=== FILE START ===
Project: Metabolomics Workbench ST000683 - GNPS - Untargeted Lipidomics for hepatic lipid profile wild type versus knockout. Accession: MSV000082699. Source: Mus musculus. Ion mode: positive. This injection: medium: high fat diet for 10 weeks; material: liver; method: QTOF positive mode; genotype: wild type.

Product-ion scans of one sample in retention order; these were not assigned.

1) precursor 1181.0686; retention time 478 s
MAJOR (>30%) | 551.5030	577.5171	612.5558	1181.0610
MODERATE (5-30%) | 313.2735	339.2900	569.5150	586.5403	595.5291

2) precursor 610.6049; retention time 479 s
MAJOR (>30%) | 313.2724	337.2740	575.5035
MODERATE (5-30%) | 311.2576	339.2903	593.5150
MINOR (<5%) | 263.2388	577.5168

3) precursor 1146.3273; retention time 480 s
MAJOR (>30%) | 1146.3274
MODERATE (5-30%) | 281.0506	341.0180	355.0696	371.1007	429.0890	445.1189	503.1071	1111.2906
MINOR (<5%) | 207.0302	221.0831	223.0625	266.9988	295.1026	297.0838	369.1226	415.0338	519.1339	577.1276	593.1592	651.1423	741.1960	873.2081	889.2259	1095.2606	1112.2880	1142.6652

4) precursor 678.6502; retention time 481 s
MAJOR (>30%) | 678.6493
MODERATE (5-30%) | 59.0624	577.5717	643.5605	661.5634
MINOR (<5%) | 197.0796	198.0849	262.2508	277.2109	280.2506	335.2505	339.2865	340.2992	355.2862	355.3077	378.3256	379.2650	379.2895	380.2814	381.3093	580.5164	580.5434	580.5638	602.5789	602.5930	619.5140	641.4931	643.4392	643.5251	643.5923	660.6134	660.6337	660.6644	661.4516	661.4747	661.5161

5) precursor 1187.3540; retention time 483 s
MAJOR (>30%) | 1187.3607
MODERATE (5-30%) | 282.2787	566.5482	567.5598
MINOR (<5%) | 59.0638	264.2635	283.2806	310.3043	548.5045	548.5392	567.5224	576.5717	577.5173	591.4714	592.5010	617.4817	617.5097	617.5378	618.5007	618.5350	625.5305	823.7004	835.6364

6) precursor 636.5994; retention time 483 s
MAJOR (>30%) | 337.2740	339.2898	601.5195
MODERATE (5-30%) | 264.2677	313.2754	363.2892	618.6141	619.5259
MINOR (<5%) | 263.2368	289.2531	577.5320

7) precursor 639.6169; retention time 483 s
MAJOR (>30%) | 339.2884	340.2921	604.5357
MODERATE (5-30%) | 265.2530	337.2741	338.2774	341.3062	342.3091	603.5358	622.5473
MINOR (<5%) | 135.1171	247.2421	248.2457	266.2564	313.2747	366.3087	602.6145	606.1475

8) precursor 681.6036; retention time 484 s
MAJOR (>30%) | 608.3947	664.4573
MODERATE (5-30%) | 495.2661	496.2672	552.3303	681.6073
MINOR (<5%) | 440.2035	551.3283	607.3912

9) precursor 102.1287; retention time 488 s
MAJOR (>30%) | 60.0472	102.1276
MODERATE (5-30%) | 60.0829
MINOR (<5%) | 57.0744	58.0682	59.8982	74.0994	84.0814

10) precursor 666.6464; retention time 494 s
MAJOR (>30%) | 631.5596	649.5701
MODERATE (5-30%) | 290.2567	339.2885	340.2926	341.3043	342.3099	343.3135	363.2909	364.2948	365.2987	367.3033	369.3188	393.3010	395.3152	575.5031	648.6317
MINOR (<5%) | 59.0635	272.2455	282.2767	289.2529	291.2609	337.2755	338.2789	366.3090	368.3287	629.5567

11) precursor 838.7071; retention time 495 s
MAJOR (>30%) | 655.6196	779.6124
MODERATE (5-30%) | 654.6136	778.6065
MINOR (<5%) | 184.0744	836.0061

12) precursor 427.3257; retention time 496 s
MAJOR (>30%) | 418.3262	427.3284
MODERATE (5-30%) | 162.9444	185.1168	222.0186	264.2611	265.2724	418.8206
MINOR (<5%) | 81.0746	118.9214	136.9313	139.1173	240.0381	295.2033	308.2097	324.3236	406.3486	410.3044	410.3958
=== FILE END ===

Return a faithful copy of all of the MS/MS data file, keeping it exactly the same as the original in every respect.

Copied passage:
Project: Metabolomics Workbench ST000683 - GNPS - Untargeted Lipidomics for hepatic lipid profile wild type versus knockout. Accession: MSV000082699. Source: Mus musculus. Ion mode: positive. This injection: medium: high fat diet for 10 weeks; material: liver; method: QTOF positive mode; genotype: wild type.

Product-ion scans of one sample in retention order; these were not assigned.

1) precursor 1181.0686; retention time 478 s
MAJOR (>30%) | 551.5030	577.5171	612.5558	1181.0610
MODERATE (5-30%) | 313.2735	339.2900	569.5150	586.5403	595.5291

2) precursor 610.6049; retention time 479 s
MAJOR (>30%) | 313.2724	337.2740	575.5035
MODERATE (5-30%) | 311.2576	339.2903	593.5150
MINOR (<5%) | 263.2388	577.5168

3) precursor 1146.3273; retention time 480 s
MAJOR (>30%) | 1146.3274
MODERATE (5-30%) | 281.0506	341.0180	355.0696	371.1007	429.0890	445.1189	503.1071	1111.2906
MINOR (<5%) | 207.0302	221.0831	223.0625	266.9988	295.1026	297.0838	369.1226	415.0338	519.1339	577.1276	593.1592	651.1423	741.1960	873.2081	889.2259	1095.2606	1112.2880	1142.6652

4) precursor 678.6502; retention time 481 s
MAJOR (>30%) | 678.6493
MODERATE (5-30%) | 59.0624	577.5717	643.5605	661.5634
MINOR (<5%) | 197.0796	198.0849	262.2508	277.2109	280.2506	335.2505	339.2865	340.2992	355.2862	355.3077	378.3256	379.2650	379.2895	380.2814	381.3093	580.5164	580.5434	580.5638	602.5789	602.5930	619.5140	641.4931	643.4392	643.5251	643.5923	660.6134	660.6337	660.6644	661.4516	661.4747	661.5161

5) precursor 1187.3540; retention time 483 s
MAJOR (>30%) | 1187.3607
MODERATE (5-30%) | 282.2787	566.5482	567.5598
MINOR (<5%) | 59.0638	264.2635	283.2806	310.3043	548.5045	548.5392	567.5224	576.5717	577.5173	591.4714	592.5010	617.4817	617.5097	617.5378	618.5007	618.5350	625.5305	823.7004	835.6364

6) precursor 636.5994; retention time 483 s
MAJOR (>30%) | 337.2740	339.2898	601.5195
MODERATE (5-30%) | 264.2677	313.2754	363.2892	618.6141	619.5259
MINOR (<5%) | 263.2368	289.2531	577.5320

7) precursor 639.6169; retention time 483 s
MAJOR (>30%) | 339.2884	340.2921	604.5357
MODERATE (5-30%) | 265.2530	337.2741	338.2774	341.3062	342.3091	603.5358	622.5473
MINOR (<5%) | 135.1171	247.2421	248.2457	266.2564	313.2747	366.3087	602.6145	606.1475

8) precursor 681.6036; retention time 484 s
MAJOR (>30%) | 608.3947	664.4573
MODERATE (5-30%) | 495.2661	496.2672	552.3303	681.6073
MINOR (<5%) | 440.2035	551.3283	607.3912

9) precursor 102.1287; retention time 488 s
MAJOR (>30%) | 60.0472	102.1276
MODERATE (5-30%) | 60.0829
MINOR (<5%) | 57.0744	58.0682	59.8982	74.0994	84.0814

10) precursor 666.6464; retention time 494 s
MAJOR (>30%) | 631.5596	649.5701
MODERATE (5-30%) | 290.2567	339.2885	340.2926	341.3043	342.3099	343.3135	363.2909	364.2948	365.2987	367.3033	369.3188	393.3010	395.3152	575.5031	648.6317
MINOR (<5%) | 59.0635	272.2455	282.2767	289.2529	291.2609	337.2755	338.2789	366.3090	368.3287	629.5567

11) precursor 838.7071; retention time 495 s
MAJOR (>30%) | 655.6196	779.6124
MODERATE (5-30%) | 654.6136	778.6065
MINOR (<5%) | 184.0744	836.0061

12) precursor 427.3257; retention time 496 s
MAJOR (>30%) | 418.3262	427.3284
MODERATE (5-30%) | 162.9444	185.1168	222.0186	264.2611	265.2724	418.8206
MINOR (<5%) | 81.0746	118.9214	136.9313	139.1173	240.0381	295.2033	308.2097	324.3236	406.3486	410.3044	410.3958